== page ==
Welcome back to the Farm Stand, your weekly guide to seasonal Southern produce.
This week the focus is on figs. Exotic, biblical, unctuous, nature’s candy — figs have been called a lot of things, but once you have a pound of them sitting in your kitchen you might just call them confusing.
Although they may be a much more routine part of eating in the Middle East, we grow them just as well here in the South. And being the colorful region that we are, it’s only fitting that varieties like The Green Ischia, Black Italian and, of course, LSU Purple grow here.
So let’s get fig familiar.
- Figs are like the Meryl Streep of fruits. From salads to jellies and even simply broiled alone, they can accept any role and win overwhelming praise. If you need guidance as to what fig will fit your recipe’s flavors or want to know the color of a certain variety’s inner flesh, reference our guide to Fig varieties.
- Finding figs fit for eating can be a sticky situation. You don’t want to buy figs with taut skin and stiff stems, but you don’t necessarily want ones that are weeping, splitting and generally a hot mess at the farmers market. Slightly wrinkled skin is a good sign, but try to buy ones with minimal splitting and leakage. Folks like those from Petals of the Past at Birmingham’s Pepper Place Market, who sold mine, will be happy to help you find a good group.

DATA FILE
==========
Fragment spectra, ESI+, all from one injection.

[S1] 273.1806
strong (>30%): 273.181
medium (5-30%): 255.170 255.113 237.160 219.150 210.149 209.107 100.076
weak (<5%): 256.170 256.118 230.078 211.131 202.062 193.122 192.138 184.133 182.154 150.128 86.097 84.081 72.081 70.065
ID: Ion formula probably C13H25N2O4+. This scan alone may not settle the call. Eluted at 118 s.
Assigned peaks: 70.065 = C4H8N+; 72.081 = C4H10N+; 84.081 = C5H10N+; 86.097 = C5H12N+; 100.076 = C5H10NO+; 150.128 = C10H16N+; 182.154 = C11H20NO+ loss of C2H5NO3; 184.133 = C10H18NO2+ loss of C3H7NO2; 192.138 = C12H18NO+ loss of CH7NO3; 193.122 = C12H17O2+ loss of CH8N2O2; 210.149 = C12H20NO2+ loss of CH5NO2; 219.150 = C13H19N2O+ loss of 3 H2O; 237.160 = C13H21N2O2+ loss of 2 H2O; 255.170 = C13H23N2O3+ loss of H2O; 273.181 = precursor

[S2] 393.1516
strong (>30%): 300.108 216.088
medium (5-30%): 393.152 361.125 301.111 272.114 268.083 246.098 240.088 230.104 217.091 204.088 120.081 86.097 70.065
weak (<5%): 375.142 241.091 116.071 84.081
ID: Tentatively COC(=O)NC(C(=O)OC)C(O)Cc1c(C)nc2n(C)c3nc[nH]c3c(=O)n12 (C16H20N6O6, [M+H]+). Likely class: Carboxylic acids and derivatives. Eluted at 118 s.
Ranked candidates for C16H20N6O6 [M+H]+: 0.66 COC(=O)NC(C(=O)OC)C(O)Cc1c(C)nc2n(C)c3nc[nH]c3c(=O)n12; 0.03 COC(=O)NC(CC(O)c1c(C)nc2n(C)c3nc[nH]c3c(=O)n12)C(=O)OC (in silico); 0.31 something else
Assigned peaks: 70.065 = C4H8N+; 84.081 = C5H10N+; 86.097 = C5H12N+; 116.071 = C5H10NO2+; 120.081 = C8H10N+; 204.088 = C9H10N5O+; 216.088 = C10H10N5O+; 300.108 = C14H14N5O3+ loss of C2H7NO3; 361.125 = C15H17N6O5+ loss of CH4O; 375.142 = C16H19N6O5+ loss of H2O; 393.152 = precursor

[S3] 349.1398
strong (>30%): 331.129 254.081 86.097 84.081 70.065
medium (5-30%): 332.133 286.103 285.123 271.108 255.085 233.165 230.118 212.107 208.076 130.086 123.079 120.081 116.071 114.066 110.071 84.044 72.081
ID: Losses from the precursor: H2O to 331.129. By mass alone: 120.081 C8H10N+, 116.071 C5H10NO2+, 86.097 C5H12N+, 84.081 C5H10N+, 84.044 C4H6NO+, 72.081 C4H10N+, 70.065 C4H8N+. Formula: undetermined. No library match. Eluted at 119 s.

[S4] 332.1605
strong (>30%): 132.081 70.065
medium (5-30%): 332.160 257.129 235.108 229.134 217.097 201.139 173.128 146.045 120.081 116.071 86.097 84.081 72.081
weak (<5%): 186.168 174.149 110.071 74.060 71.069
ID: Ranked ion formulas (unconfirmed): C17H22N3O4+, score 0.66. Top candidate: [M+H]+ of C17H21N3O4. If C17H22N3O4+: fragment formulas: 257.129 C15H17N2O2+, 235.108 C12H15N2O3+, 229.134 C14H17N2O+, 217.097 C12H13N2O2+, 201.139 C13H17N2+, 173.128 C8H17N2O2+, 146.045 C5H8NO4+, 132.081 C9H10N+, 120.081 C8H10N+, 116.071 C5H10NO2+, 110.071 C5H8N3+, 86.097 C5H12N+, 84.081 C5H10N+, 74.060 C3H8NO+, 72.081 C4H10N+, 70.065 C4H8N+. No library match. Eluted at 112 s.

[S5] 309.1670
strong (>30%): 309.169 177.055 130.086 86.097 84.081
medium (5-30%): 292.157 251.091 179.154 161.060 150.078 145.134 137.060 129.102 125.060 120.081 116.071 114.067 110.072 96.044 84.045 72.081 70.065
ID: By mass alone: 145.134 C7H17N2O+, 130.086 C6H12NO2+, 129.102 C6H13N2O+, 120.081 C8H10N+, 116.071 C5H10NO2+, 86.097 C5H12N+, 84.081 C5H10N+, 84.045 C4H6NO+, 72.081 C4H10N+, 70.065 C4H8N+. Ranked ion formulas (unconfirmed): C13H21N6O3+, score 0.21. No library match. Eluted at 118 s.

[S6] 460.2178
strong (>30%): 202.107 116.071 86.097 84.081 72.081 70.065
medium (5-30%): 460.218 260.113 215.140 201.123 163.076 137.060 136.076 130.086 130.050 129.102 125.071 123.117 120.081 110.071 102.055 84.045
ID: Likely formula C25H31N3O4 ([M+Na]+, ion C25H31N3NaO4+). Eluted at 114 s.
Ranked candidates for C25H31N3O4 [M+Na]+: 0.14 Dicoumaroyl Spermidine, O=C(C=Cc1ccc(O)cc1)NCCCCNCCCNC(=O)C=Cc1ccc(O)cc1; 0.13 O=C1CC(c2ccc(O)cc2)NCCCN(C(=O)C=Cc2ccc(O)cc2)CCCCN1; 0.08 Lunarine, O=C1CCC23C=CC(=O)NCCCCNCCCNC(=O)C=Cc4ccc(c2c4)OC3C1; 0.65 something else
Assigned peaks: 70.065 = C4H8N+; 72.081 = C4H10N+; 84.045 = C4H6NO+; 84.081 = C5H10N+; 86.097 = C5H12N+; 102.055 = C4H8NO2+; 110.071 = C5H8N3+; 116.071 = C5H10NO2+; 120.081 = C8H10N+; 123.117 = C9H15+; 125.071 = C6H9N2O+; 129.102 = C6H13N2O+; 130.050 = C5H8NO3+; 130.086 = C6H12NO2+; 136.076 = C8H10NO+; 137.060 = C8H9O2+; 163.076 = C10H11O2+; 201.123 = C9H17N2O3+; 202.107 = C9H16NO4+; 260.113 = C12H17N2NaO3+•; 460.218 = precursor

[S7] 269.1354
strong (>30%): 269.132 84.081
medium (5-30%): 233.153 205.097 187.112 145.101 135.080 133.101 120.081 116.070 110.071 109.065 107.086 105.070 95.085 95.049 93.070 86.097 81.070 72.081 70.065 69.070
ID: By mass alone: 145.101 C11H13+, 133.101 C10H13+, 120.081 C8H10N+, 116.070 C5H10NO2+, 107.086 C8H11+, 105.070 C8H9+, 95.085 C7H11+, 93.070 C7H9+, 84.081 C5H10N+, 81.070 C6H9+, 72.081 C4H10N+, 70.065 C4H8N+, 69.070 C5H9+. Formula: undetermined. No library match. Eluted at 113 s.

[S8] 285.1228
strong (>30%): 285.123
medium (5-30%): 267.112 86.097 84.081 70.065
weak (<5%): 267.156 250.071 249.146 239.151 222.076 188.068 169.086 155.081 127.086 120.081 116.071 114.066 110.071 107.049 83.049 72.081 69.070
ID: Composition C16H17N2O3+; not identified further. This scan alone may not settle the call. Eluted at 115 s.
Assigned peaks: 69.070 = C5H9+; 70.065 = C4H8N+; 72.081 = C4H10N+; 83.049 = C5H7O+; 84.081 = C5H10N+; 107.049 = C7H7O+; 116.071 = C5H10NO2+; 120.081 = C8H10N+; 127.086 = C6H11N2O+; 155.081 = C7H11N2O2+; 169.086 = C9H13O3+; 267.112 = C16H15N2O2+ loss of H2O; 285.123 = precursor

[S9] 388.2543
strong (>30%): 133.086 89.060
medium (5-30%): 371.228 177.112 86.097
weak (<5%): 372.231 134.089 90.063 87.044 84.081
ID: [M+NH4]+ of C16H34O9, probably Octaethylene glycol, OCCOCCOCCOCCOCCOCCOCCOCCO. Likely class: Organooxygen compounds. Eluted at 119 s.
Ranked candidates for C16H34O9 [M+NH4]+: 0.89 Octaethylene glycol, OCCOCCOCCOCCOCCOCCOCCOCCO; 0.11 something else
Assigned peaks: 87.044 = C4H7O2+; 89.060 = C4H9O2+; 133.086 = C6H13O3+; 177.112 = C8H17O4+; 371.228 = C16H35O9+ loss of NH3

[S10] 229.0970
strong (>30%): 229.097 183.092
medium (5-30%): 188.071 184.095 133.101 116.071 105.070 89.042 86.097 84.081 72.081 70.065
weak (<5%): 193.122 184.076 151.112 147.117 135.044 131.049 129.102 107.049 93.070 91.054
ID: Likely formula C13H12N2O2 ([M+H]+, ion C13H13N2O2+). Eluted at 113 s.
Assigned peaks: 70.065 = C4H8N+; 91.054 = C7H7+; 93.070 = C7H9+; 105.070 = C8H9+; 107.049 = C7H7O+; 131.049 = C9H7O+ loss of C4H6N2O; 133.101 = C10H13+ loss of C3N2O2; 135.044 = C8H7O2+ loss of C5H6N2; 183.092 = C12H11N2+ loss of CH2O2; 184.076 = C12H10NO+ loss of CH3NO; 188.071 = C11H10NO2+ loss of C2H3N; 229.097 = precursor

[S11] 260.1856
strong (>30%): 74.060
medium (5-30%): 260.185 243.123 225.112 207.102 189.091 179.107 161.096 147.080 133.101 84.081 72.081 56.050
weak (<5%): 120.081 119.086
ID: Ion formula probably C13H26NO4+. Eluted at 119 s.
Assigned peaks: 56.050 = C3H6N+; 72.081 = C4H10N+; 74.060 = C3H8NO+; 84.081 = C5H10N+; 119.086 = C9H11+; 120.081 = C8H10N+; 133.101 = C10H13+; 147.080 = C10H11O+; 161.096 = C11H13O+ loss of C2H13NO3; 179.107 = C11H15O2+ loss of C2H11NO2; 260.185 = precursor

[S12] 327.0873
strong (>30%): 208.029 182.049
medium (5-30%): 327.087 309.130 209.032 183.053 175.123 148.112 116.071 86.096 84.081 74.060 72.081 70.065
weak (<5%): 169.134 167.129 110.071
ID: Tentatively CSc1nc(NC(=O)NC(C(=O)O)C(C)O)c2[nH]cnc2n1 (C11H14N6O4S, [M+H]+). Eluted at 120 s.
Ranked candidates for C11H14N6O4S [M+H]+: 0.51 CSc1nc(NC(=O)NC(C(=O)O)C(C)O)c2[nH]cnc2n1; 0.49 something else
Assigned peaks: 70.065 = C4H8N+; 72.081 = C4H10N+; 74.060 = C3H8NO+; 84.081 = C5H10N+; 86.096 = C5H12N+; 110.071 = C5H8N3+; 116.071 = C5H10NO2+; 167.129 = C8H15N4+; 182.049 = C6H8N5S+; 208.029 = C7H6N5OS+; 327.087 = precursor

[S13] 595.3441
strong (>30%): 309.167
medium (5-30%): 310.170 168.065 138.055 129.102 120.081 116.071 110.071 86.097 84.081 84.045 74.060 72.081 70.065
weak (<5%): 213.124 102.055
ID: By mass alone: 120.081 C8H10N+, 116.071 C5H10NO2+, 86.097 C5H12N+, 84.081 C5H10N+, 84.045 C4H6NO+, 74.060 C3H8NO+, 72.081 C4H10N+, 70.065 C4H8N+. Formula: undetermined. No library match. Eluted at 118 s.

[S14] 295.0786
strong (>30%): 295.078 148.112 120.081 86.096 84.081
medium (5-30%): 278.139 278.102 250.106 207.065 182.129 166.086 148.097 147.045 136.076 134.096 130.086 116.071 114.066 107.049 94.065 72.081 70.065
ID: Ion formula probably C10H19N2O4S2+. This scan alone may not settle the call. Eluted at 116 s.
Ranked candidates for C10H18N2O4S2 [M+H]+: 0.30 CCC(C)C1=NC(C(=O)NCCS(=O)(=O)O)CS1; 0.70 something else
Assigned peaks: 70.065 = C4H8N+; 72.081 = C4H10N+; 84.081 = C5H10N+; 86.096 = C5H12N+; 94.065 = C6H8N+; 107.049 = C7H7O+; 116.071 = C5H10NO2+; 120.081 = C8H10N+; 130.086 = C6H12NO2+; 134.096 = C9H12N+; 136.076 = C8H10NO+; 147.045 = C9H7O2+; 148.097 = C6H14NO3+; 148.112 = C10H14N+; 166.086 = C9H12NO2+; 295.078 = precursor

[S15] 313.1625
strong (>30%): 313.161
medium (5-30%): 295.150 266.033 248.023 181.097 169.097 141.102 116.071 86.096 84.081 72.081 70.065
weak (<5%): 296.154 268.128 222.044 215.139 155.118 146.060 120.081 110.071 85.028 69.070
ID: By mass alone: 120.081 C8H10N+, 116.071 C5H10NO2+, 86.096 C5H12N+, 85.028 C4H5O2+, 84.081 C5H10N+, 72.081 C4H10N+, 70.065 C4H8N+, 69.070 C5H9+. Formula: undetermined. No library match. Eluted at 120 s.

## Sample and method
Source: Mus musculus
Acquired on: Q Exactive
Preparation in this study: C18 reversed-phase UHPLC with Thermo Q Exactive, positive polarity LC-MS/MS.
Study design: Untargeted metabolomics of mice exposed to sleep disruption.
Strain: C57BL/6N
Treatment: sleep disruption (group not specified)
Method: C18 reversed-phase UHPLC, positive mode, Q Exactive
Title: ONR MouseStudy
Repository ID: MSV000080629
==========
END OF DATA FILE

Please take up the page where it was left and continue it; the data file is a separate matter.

- Like a sky-high meringue or my mama on a mid-August afternoon, figs too will start to wilt if not appreciated fresh. Although you can put them in the fridge to extend their lifespan, their full flavor comes alive when stored at room temperature so plan to use them within 36 hours.
- Fig season typically lasts until mid-September in the Deep South, but check with your local extension agency or favorite farmer to know the timing in your area.
What to Make